This study aimed to understand the link between NPS use and offending behaviour via qualitative, experiential accounts obtained from police staff and NPS users based in the North East of England. The study was funded by N8 PRP 1st April 2016 – 30th April 2017.
Negative behavioural consequences of NPS use meant that NPS users frequently transgressed the law, were arrested and detained in police custody suites. The focus of our work was to find out how NPS use was impacting on police staff and also users within a custody suite setting. Interviews were undertaken with police staff and NPS users between June 2016-Sept 2016 after the Psychoactive Substance Act (May 2016).
Police Custody Staff
- Staff were concerned about NPS and how to manage and treat the user
- Their experiences of users were that they could be extremely volatile in custody and this impacted on police staff/allocation of resources
- Staff were concerned with managing risk to themselves and the user
- NPS could cause unpredictable effects so users were still frequently transferred to A&E due to health concerns – creating a further resourcing challenge.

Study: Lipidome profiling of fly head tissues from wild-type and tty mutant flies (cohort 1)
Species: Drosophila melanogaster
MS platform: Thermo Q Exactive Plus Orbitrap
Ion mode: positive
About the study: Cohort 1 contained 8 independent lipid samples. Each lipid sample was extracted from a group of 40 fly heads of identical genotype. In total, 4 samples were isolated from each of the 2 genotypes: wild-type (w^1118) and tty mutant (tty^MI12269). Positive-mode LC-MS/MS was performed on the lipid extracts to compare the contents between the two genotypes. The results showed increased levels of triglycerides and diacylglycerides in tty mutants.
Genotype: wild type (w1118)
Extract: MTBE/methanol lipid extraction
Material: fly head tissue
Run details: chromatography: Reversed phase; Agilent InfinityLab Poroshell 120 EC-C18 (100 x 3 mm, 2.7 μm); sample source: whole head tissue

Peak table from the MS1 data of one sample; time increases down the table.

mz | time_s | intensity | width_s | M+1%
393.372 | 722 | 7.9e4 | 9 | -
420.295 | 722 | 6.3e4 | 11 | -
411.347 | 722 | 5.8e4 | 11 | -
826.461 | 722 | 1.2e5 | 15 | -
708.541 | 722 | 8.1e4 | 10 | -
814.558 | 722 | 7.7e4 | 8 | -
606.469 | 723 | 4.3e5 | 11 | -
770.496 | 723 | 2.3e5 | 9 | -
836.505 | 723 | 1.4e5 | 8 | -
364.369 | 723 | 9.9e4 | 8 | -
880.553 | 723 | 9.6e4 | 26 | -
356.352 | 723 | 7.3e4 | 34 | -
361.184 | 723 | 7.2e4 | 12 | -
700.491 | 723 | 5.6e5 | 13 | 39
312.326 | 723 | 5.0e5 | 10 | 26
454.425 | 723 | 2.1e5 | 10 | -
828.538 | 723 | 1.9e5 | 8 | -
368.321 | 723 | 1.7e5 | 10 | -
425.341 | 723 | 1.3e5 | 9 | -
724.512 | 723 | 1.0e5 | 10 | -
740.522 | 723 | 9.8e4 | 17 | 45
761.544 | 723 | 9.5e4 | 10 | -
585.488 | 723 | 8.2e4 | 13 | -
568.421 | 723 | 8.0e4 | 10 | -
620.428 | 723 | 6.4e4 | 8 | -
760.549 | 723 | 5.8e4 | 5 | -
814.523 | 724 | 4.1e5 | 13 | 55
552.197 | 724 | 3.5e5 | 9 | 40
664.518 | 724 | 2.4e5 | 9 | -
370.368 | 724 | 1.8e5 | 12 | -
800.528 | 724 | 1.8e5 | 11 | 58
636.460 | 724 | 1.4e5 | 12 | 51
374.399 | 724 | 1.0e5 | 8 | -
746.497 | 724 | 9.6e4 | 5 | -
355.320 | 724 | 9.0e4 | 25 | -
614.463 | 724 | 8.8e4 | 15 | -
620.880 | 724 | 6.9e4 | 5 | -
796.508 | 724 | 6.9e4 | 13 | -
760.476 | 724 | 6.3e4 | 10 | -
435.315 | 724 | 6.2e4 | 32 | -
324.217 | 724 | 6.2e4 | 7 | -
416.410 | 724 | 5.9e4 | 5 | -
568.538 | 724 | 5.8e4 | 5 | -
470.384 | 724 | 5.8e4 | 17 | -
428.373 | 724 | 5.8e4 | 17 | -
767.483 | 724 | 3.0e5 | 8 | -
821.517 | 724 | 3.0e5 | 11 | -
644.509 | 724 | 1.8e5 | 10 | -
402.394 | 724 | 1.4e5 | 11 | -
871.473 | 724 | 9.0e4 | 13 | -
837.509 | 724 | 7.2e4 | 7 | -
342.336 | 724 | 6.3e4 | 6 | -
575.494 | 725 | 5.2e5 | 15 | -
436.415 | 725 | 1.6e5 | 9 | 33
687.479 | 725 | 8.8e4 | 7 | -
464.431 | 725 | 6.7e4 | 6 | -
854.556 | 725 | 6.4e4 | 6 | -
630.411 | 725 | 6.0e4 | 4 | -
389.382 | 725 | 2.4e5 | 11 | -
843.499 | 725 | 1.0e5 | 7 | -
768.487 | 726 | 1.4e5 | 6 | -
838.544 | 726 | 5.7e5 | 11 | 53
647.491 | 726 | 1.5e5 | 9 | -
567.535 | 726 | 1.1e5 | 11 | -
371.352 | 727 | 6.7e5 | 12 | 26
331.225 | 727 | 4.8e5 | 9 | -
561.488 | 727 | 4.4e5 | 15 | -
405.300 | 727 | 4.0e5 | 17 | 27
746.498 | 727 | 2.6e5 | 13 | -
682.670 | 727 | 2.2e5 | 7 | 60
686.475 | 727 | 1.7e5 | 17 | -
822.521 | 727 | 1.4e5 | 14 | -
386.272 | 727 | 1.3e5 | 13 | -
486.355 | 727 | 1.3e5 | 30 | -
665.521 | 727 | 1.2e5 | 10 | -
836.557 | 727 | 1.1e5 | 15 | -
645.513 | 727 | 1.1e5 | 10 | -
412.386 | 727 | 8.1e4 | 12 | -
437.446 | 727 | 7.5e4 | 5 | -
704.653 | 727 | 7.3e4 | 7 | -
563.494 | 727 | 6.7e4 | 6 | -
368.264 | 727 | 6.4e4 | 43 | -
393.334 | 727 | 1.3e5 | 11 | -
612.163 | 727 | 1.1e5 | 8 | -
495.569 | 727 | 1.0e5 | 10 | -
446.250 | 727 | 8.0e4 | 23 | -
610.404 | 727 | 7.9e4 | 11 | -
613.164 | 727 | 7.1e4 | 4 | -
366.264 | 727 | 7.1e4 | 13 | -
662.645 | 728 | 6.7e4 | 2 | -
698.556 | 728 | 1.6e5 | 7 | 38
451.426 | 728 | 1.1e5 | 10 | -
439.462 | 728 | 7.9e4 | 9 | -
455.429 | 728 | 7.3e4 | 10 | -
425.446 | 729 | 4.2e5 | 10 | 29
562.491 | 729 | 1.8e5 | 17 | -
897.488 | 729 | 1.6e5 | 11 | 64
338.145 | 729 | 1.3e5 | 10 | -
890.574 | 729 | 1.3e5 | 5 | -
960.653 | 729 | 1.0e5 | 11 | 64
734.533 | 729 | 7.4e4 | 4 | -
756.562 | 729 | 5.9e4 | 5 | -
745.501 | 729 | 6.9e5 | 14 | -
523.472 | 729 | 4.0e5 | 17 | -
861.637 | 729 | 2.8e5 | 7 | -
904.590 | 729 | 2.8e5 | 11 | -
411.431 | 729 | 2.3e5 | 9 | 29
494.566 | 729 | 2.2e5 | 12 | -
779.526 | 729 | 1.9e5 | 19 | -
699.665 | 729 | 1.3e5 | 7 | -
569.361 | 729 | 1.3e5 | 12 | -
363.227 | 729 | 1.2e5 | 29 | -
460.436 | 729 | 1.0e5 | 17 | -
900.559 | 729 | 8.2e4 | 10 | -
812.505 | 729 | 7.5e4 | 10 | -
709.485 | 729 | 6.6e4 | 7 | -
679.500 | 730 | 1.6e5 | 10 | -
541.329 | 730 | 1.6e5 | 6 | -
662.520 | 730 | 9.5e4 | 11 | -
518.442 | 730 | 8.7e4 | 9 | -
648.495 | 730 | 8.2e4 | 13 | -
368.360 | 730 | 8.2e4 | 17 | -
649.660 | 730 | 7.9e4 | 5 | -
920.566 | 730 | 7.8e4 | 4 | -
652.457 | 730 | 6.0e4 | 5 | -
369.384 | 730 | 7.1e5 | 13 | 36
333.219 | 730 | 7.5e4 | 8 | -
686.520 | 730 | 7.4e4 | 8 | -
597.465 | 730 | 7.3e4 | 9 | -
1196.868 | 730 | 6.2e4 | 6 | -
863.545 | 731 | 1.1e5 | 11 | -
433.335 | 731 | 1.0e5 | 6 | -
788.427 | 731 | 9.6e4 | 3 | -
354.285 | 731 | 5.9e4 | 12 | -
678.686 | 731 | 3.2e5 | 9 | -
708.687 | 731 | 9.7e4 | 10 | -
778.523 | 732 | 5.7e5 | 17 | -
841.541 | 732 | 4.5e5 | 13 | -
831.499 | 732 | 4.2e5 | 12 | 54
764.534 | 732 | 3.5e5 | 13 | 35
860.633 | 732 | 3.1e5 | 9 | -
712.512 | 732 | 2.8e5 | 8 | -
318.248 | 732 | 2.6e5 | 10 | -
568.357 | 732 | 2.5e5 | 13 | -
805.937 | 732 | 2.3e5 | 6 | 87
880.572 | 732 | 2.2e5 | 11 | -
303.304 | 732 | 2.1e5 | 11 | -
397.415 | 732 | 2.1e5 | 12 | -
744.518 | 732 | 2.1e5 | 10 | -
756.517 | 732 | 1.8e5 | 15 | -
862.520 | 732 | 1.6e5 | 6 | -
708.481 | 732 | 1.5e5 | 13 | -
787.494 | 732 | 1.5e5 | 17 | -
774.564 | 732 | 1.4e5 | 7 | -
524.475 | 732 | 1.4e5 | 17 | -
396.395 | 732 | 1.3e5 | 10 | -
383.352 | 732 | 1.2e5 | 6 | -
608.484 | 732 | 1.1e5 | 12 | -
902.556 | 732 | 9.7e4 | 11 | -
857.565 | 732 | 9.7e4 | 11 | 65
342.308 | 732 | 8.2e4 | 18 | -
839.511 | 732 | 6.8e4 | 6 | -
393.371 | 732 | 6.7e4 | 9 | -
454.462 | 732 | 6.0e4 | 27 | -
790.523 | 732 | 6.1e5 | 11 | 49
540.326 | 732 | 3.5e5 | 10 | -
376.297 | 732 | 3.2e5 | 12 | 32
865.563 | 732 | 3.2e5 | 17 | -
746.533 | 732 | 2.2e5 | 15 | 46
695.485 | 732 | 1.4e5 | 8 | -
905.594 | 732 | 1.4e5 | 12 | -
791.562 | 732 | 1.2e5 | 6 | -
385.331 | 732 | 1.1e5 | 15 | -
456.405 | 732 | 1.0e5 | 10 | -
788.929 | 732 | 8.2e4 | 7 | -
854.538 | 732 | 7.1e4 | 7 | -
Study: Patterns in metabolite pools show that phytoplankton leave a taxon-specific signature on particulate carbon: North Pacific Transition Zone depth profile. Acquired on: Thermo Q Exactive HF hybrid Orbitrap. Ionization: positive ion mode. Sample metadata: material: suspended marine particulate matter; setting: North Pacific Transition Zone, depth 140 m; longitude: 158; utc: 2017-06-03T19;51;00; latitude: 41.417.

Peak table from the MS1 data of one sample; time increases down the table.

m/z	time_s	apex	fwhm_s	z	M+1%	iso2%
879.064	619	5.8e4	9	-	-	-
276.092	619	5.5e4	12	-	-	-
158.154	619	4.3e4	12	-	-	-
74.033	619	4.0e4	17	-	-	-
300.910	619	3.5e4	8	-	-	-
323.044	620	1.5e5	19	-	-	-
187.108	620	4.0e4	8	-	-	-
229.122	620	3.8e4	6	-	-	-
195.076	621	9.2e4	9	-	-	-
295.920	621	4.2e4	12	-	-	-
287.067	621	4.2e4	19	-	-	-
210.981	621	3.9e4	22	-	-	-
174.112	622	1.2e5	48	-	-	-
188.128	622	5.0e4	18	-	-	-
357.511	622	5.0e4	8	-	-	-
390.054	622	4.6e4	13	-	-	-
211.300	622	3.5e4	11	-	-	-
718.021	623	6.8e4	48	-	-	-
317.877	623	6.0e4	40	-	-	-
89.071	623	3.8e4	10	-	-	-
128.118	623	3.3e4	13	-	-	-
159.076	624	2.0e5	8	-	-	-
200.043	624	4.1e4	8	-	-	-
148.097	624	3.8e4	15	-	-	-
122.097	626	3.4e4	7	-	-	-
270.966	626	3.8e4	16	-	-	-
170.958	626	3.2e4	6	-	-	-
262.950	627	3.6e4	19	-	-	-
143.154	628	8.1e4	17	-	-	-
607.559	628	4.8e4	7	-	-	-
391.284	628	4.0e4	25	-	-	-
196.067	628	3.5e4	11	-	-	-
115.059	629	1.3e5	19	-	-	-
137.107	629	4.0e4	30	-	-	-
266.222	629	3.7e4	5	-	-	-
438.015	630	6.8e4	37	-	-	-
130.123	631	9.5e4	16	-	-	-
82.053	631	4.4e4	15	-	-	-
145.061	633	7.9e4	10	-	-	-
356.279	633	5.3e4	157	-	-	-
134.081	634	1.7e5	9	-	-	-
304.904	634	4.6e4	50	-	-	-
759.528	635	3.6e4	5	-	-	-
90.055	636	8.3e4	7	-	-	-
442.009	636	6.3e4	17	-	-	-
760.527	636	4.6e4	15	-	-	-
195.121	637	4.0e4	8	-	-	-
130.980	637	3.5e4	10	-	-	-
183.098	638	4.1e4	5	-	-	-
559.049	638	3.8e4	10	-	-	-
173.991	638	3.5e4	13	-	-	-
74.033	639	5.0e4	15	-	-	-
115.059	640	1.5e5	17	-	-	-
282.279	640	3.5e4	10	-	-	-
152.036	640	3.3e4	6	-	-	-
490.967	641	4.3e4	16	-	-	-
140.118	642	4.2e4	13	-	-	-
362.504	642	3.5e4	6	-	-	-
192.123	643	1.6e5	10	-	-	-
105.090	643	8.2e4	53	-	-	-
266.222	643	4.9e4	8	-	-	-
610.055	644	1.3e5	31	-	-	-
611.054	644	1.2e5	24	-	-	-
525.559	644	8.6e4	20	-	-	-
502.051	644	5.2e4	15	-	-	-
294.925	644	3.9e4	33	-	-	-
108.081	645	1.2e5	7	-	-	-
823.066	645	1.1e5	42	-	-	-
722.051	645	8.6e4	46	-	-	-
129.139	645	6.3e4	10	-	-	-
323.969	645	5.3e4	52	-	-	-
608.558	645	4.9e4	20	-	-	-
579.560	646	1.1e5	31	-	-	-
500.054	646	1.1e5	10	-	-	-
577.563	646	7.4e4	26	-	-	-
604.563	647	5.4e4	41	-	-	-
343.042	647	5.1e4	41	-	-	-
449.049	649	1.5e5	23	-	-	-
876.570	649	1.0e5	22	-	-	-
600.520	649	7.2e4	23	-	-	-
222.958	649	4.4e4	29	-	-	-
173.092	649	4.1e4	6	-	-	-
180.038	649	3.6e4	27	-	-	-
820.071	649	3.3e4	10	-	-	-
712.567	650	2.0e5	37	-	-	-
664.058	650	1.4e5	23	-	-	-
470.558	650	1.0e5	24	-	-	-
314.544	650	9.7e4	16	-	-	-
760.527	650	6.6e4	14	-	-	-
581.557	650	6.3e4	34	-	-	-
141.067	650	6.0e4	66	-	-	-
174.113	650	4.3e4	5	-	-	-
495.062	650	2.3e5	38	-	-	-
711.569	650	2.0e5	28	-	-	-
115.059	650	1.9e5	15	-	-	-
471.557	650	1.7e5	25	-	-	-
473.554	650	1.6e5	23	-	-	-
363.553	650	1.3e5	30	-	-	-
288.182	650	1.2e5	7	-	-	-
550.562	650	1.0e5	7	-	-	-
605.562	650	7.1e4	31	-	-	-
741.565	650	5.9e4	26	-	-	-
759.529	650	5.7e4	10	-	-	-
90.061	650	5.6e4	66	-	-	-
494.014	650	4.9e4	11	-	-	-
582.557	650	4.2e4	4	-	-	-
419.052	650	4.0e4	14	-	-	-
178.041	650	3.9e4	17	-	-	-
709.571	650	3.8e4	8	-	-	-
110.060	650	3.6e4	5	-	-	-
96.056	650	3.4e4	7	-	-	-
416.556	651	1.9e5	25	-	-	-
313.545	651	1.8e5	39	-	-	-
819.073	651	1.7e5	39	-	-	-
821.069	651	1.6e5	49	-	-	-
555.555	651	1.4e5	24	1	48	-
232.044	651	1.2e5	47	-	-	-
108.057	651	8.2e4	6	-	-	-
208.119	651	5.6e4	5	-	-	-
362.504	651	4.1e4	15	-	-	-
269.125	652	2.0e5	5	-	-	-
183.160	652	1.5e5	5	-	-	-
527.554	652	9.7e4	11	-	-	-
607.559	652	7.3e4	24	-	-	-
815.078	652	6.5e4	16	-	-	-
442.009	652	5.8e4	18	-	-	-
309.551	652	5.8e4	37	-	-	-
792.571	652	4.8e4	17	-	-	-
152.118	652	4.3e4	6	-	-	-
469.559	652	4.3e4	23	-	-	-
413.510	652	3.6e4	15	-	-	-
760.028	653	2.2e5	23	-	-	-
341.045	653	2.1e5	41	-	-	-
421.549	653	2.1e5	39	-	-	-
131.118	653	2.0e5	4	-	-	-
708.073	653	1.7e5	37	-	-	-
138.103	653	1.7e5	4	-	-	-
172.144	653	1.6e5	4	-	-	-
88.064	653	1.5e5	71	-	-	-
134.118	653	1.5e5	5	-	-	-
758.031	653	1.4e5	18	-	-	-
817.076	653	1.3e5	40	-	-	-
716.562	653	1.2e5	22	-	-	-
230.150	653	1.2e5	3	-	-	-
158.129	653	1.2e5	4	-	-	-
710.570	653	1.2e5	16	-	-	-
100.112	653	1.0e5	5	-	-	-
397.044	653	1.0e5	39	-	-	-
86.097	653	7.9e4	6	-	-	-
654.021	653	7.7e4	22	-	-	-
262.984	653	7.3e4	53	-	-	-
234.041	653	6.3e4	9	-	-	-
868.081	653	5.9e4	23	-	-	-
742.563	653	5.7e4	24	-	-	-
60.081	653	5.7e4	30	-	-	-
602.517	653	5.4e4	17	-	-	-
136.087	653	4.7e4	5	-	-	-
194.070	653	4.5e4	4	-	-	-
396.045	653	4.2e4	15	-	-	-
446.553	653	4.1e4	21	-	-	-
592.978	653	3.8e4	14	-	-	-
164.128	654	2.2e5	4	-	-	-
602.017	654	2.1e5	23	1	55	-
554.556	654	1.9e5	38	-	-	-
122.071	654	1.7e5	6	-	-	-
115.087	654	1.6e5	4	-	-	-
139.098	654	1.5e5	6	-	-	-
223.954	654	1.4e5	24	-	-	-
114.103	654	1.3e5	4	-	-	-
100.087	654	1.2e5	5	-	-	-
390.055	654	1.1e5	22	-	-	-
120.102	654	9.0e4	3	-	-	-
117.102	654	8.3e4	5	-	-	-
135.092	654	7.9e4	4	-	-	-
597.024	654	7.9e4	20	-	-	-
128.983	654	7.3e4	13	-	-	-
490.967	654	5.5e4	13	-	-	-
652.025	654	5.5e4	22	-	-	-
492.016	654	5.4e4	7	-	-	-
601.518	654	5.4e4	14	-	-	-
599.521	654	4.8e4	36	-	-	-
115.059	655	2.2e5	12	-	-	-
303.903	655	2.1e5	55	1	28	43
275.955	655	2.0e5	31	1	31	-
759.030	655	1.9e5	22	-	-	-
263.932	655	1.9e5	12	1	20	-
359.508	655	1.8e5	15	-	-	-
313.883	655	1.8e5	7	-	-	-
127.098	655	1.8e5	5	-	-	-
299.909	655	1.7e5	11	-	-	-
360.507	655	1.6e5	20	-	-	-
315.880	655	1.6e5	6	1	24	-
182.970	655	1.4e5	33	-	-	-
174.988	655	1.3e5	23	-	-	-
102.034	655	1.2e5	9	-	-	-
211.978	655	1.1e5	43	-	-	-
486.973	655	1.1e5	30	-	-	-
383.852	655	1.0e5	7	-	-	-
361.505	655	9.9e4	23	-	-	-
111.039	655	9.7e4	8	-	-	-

- Staff expressed concern about polysubstance use (e.g. alcohol) and NPS
- Concern was expressed about the vulnerability of some NPS users
- The custody nurse was viewed as a valued asset
- NPS use increases risk taking behaviour and exposure to risk
- Users felt NPS is highly addictive and linked to rapidly deteriorating health
- NPS is impacting on the mental health of users
- Users are not clear about where to go to access support reducing NPS use
- Users reported being receptive to support with NPS in a custody suite setting
Research authored by: Addison, M. (Newcastle University), Stockdale, K. (Teeside University), McGovern, R. (Newcastle University), McGovern, W. (University of Northumbria), McKinnon, I. (Newcastle University/ Northumberland Tyne and Wear NHS FT), Crowe, L. (Newcastle University), Hogan, L. (Northumbria Police) and Kaner, E. (Newcastle University)